We have an election coming up. Which gets me to wondering, can felons vote in California?
— Good Citizen, Vista
When was the last time you saw a candidate detour the campaign bus to Folsom or Chino to stump for that all-important car-thief vote? On election day, nobody in a federal or state lockup in California will be fretting about what time the polls close. Convicted felons lose lots of rights and privileges, including the right to vote until they've served their prison time and successfully completed their term of parole.
Until 1966, if you robbed a liquor store, say, or rustled some cattle (were convicted of an "infamous crime," in the words of the state constitution), California told you to take your ballot and stuff it. You'd never vote again. You were thought to be "a threat to the integrity of the elective process." Personally, there are a couple of Cabinet members that scare me more, but anyway, in 1976, Sacramento decided that only people still serving a sentence or still on parole were barred from voting.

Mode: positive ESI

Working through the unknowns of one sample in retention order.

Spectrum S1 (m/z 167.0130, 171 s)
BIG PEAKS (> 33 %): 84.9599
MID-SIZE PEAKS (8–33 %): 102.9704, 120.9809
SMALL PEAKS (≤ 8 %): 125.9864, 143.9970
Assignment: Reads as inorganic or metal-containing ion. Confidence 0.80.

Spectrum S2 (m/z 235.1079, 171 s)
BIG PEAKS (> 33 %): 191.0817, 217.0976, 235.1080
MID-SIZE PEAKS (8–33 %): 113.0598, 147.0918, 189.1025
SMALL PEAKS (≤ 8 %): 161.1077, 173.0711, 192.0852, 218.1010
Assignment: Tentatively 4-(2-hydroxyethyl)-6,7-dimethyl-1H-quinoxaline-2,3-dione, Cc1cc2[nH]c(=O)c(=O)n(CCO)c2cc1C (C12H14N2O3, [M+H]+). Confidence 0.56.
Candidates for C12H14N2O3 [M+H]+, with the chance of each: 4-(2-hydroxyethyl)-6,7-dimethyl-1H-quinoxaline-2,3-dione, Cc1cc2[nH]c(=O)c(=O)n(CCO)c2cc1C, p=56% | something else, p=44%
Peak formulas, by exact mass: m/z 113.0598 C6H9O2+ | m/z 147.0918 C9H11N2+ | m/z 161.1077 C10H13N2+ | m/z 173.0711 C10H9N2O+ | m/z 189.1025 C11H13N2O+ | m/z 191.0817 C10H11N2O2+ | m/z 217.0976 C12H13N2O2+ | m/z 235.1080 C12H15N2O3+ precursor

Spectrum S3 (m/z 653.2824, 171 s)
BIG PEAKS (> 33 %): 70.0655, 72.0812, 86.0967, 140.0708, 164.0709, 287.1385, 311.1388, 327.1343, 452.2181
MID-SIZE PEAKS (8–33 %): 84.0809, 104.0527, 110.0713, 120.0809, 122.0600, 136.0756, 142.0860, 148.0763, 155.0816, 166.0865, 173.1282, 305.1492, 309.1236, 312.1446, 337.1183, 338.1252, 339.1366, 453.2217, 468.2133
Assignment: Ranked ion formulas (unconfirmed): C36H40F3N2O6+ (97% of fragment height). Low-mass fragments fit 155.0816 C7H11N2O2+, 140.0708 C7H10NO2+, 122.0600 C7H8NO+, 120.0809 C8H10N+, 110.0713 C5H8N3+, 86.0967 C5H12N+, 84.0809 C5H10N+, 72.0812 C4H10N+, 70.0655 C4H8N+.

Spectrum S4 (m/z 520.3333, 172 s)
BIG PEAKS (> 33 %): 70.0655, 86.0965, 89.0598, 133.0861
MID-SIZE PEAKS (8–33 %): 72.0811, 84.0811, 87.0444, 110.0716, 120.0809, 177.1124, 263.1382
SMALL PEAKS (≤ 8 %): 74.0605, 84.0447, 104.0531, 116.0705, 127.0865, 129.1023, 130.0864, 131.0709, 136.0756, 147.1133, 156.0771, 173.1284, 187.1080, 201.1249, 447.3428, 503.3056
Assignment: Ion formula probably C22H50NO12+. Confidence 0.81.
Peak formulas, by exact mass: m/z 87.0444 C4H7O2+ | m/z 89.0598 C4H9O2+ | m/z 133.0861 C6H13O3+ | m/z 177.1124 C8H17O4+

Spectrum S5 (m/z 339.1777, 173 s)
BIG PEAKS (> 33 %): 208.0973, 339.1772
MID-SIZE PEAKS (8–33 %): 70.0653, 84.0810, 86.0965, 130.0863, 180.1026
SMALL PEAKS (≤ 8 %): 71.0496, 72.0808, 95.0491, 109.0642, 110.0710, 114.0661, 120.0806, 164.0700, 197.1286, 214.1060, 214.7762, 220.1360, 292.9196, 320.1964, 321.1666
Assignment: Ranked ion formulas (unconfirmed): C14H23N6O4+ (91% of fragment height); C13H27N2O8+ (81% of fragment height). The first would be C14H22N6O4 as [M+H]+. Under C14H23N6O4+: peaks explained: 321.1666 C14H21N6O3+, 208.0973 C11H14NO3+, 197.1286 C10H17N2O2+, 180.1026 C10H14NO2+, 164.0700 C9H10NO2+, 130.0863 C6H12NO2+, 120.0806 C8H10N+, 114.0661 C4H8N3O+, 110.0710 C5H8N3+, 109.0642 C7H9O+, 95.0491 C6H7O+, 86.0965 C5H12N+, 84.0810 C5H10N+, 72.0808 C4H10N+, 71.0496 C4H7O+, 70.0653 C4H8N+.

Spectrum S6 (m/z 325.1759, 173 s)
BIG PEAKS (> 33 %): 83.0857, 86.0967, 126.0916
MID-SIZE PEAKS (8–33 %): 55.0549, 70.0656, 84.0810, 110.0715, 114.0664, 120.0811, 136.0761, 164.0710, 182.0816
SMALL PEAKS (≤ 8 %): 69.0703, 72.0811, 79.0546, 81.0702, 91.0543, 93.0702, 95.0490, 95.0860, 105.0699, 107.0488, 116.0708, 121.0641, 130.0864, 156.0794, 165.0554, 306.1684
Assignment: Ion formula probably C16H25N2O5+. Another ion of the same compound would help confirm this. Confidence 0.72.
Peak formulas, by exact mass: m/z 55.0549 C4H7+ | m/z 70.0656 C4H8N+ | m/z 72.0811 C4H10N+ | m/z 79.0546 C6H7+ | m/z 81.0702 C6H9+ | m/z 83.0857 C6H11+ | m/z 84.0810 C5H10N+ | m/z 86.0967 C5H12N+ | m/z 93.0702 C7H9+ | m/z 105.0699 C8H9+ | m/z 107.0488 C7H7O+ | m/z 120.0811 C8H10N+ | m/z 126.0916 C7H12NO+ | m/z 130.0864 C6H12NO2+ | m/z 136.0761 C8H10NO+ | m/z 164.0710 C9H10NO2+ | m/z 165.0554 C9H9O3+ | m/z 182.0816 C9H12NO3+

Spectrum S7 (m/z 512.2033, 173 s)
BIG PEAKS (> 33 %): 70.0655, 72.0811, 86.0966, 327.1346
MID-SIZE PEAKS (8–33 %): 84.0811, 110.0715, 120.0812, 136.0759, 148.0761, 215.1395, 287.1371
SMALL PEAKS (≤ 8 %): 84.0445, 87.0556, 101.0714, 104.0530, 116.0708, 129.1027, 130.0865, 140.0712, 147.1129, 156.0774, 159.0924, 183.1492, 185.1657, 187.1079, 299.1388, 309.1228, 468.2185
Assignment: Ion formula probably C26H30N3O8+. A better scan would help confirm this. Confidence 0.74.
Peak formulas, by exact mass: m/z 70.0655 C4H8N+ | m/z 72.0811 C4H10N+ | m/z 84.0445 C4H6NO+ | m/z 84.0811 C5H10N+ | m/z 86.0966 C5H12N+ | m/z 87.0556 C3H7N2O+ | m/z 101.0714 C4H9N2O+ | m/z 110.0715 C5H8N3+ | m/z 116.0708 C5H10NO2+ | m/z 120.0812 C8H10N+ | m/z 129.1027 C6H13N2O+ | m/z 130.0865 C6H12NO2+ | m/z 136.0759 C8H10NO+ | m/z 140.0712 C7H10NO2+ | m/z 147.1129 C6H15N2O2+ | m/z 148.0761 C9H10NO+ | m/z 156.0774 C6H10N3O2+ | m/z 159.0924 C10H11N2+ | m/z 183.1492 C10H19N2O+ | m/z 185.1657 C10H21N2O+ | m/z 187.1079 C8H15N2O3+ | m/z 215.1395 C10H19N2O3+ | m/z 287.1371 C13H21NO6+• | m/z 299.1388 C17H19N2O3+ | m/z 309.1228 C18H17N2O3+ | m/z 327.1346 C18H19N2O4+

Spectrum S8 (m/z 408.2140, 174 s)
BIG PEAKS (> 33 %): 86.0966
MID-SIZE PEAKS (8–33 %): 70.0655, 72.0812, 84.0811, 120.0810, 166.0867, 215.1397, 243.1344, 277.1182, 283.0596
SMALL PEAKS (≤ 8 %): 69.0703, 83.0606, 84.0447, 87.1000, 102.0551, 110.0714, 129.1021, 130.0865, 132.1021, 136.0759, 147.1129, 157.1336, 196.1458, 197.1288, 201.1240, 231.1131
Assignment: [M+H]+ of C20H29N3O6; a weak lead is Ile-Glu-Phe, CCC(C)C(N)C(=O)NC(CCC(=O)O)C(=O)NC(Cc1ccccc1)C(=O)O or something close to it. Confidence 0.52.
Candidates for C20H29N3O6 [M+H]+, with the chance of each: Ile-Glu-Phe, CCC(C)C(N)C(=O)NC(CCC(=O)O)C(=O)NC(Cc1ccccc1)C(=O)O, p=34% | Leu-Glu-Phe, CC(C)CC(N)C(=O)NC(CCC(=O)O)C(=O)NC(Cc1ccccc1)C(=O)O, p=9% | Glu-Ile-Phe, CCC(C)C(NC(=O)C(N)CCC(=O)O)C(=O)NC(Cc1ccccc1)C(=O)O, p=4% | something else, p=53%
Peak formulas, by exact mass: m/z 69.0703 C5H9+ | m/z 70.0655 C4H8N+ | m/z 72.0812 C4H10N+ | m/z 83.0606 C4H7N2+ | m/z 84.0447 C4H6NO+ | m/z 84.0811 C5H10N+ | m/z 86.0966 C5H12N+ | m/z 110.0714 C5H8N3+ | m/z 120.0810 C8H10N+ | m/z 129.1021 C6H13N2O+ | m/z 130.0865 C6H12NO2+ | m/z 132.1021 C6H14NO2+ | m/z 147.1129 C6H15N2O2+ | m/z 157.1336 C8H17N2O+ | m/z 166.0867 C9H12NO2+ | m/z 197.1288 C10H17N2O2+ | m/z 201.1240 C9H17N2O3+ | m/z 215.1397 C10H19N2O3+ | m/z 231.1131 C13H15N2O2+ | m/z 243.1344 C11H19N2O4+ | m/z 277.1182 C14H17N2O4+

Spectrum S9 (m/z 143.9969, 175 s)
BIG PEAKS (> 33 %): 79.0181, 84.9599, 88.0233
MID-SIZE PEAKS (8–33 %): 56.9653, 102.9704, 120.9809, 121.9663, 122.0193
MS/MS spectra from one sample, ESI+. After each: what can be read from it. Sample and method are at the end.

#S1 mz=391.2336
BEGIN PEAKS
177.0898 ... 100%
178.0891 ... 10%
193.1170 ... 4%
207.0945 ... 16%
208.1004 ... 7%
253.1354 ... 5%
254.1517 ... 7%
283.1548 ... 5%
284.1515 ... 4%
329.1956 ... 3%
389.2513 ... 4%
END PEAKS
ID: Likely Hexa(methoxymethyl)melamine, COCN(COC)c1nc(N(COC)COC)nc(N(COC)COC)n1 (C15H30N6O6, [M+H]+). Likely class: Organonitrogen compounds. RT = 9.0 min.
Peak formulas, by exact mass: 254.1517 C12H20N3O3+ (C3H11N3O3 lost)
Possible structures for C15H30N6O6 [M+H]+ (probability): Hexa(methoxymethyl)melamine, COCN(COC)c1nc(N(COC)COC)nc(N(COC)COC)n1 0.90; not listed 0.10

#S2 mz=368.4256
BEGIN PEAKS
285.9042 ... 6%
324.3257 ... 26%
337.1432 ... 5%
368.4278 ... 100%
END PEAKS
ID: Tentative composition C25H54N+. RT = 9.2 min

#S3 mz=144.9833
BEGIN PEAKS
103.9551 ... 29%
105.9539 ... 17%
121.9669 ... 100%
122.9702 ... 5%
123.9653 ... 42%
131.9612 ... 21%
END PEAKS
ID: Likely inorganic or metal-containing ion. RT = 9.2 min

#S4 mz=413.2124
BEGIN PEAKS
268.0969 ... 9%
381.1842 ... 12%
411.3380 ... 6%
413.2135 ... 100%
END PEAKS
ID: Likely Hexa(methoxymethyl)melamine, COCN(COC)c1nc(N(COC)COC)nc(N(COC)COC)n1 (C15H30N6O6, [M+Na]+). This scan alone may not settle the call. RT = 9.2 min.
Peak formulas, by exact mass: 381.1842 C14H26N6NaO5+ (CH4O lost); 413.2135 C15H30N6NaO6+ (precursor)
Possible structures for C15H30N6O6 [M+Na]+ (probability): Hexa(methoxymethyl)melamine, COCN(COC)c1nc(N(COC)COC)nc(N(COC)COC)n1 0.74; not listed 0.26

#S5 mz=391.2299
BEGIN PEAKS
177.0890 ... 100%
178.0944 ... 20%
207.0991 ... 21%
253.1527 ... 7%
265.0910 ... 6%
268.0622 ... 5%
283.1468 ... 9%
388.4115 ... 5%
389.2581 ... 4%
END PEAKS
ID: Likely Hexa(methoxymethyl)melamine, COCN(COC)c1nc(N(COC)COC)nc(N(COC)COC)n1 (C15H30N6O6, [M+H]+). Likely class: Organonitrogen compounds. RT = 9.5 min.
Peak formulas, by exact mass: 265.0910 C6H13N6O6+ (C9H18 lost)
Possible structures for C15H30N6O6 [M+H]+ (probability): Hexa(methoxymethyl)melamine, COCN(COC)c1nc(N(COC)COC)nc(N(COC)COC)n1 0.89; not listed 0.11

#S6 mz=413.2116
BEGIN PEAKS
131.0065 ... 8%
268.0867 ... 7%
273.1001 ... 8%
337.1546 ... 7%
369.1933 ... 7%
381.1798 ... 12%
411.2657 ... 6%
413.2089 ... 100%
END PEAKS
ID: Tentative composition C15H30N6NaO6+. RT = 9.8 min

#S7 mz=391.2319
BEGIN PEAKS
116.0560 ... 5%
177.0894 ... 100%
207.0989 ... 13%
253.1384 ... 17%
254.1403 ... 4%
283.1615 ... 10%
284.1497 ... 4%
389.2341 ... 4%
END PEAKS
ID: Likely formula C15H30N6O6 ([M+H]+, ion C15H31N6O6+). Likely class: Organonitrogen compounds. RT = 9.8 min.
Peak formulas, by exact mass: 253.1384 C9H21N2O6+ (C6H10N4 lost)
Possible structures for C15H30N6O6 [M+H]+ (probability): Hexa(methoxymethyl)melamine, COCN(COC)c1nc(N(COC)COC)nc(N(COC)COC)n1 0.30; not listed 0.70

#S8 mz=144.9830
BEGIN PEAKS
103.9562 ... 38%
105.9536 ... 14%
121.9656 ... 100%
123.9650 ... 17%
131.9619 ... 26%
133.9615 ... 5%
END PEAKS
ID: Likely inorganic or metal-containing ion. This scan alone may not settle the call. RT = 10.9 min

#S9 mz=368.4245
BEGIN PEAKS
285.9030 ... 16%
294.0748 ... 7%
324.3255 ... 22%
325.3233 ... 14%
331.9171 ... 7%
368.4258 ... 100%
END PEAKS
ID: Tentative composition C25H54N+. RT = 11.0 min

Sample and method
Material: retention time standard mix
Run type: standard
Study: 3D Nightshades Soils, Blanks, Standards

But let's say our friend N. Carcerated, legally registered to vote and unsullied by a felony conviction, is late for class one day. He spots a nice little Mustang at the curb and figures that will solve his problem. The cops put the arm on him and take him downtown for booking. Soon enough N.'s sitting in the fish tank with the rest of the day's catch, eating dinner off a plastic tray and calling collect to all his relatives to snivel about raising bail. If none of the Carcerateds can come up with the dough, can N. legally cast a ballot? If on election day he's not yet been convicted of appropriating the Mustang, he certainly can. So certain county jail residents would be eligible to vote. As you can imagine, though, it's not a high priority. One M.A. pal, a former sheriff's deputy, says that in six years of duty in county lockups, no one ever asked for an absentee ballot.